Volume 19 Supplement 1
The role of the lymphotoxin-β receptor (LTβR) in hepatocyte-mediated liver regeneration
- Kristina Behnke†1,
- Ursula R Sorg†1,
- Diran Herebian2,
- Dieter Häussinger3,
- Verena Keitel3 and
- Klaus Pfeffer1Email author
© Behnke et al; licensee BioMed Central Ltd. 2014
Published: 19 June 2014
The lymphotoxin beta receptor (LTβR) is a prototypic member of the TNF/TNFR superfamily and has diverse functions in regulating immune responses against pathogens, in organogenesis and maintenance of structural integrity of secondary lymphoid tissues . Mice deficient in LTβR (LTβR-/-) show impaired resistance to intracellular pathogens and defects in peripheral lymphoid tissues [2, 3]. Importantly, LTβR-/- mice also exhibit markedly reduced survival after partial (70%) hepatectomy (PHx) , compared to WT controls. Liver mass is tightly regulated to 5% of the body weight and the liver retains a remarkable capacity for regeneration in response to acute injury. Loss of at least 30% of liver mass leads to synchronized proliferation of normally quiescent mature hepatocytes (compensatory hyperplasia) until physiologic liver mass is regained. Recently, it has been shown that lymphotoxins required for liver regeneration are produced by T cells immigrating into the liver during the regeneration process . During this regeneration process, it is mandatory that the liver continues to perform its essential functions, such as protein synthesis, glycogen storage and bile secretion. There is evidence, that nuclear receptor-dependent bile acid signaling is required to initiate efficient liver regeneration  and that signaling through the TNFRp55, another core member of the TNF/TNFR superfamily is an essential part of early liver regeneration . Interestingly, signaling pathways through TNFRp55 and LTβR share downstream signaling components. However, the molecular mechanisms orchestrated by LTβR and TNFRp55 signaling remain incompletely defined.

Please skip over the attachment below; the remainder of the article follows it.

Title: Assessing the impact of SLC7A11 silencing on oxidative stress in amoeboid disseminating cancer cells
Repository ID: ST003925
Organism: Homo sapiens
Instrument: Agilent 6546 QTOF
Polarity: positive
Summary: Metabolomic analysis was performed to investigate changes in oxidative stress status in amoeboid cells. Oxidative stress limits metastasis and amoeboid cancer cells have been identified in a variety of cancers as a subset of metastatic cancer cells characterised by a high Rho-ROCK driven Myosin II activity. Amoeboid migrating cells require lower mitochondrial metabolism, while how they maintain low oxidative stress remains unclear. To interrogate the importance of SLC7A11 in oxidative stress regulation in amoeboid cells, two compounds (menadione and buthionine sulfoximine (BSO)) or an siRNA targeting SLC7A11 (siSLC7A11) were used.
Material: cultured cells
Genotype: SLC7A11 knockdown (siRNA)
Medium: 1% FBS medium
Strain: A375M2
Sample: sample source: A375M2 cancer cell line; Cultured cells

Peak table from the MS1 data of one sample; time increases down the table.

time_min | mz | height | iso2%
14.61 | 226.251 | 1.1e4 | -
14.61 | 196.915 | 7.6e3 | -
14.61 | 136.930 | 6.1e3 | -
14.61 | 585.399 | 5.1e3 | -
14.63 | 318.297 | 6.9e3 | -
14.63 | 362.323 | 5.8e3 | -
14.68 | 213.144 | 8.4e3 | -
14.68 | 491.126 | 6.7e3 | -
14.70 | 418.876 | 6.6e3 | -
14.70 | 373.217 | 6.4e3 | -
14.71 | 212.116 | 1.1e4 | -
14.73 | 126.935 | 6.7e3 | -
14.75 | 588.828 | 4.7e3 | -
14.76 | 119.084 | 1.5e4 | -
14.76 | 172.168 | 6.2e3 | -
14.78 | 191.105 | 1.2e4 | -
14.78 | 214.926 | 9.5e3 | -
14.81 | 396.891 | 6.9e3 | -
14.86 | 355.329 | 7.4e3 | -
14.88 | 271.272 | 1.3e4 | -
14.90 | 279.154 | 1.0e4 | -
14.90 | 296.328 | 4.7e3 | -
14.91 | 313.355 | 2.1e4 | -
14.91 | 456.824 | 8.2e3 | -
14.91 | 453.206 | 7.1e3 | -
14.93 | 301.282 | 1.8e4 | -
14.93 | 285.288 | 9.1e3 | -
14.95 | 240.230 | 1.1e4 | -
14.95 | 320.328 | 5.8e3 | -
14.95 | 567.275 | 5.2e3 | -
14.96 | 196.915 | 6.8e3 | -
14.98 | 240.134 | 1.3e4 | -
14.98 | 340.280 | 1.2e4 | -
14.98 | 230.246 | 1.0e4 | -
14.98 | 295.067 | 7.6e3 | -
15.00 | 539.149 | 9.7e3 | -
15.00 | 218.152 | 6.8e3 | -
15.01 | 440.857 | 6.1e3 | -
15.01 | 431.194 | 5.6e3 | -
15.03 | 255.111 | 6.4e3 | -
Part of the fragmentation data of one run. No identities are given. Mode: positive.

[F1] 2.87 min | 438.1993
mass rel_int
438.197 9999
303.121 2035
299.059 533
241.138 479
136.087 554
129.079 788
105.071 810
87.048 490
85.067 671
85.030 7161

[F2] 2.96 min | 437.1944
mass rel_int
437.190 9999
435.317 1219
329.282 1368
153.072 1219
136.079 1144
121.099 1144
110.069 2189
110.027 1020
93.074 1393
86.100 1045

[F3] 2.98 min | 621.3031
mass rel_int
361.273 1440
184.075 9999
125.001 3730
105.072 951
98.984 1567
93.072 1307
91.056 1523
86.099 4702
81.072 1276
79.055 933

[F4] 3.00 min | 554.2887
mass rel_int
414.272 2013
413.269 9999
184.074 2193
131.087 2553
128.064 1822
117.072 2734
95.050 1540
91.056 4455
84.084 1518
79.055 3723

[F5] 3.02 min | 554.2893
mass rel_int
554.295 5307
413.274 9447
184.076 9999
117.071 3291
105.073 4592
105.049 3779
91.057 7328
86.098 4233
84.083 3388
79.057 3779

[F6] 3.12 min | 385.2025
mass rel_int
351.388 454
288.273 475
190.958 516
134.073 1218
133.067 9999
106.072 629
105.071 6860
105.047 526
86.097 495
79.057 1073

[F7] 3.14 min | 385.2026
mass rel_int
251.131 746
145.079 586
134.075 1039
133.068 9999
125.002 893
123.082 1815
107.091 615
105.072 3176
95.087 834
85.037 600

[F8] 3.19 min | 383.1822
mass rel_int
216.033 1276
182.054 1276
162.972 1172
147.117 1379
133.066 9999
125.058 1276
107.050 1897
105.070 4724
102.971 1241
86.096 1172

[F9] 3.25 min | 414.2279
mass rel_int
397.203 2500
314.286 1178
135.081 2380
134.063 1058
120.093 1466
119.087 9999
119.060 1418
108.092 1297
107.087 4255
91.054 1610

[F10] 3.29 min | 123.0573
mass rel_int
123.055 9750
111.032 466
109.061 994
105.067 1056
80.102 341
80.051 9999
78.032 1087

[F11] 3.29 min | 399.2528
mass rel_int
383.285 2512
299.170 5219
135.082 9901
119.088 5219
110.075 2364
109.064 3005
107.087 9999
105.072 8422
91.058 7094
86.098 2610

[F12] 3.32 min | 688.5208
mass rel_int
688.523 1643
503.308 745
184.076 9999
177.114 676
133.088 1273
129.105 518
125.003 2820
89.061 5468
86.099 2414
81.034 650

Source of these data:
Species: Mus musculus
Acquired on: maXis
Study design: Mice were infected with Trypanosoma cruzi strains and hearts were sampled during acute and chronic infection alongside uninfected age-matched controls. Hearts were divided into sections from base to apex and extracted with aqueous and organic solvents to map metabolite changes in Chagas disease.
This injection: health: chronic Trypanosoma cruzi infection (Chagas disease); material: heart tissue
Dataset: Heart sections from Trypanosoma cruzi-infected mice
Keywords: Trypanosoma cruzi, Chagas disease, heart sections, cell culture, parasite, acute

Our data confirms that following PHx LTβR-/- mice have a decreased survival rate compared to WT mice (62 % vs. 90 %, respectively). Surviving LTβR-/- mice show a rate of liver regeneration comparable to WT animals. Post PHx H&E stained liver sections of LTβR-/- animals showed higher numbers and larger areas of necrosis in the liver tissue, increased vacuolisation of hepatocytes, oedematous changes in the portal fields and dilated lymhatic vessels. ELISAs and clinical chemistry analysis show an altered cytokine expression profile in LTβR-/- animals and several serum proteins appear to be deregulated, e.g. a significant increase in alkaline phosphatase in LTβR-/- animals 24 and 48 h post PHx could be observed. On the other hand, ALT and AST levels do not differ between LTβR-/- and WT animals. Total bile acid levels as well as the bile acid profile, as determined by UPLC-MS/MS, change markedly in both cohorts after PHx and differ between WT and LTβR-/- animals, with the latter showing indications of cholestasis. This difference in bile acid metabolism is supported by quantitative RT/PCR data which shows variations in expression levels of various transporters and regulatory proteins involved in bile acid homeostasis between the two cohorts. Interestingly, expression of the LTβR gene on in vitro outgrown cholangiocytes of untreated WT animals could be demonstrated. Microarray analysis of WT and LTβR-/- mice identified a panel of differentially expressed genes; most prominent among these was a markedly decreased expression of murinoglobulin-2, a proteinase inhibitor of the α2-macroglobulin family, in LTβR-/- mice.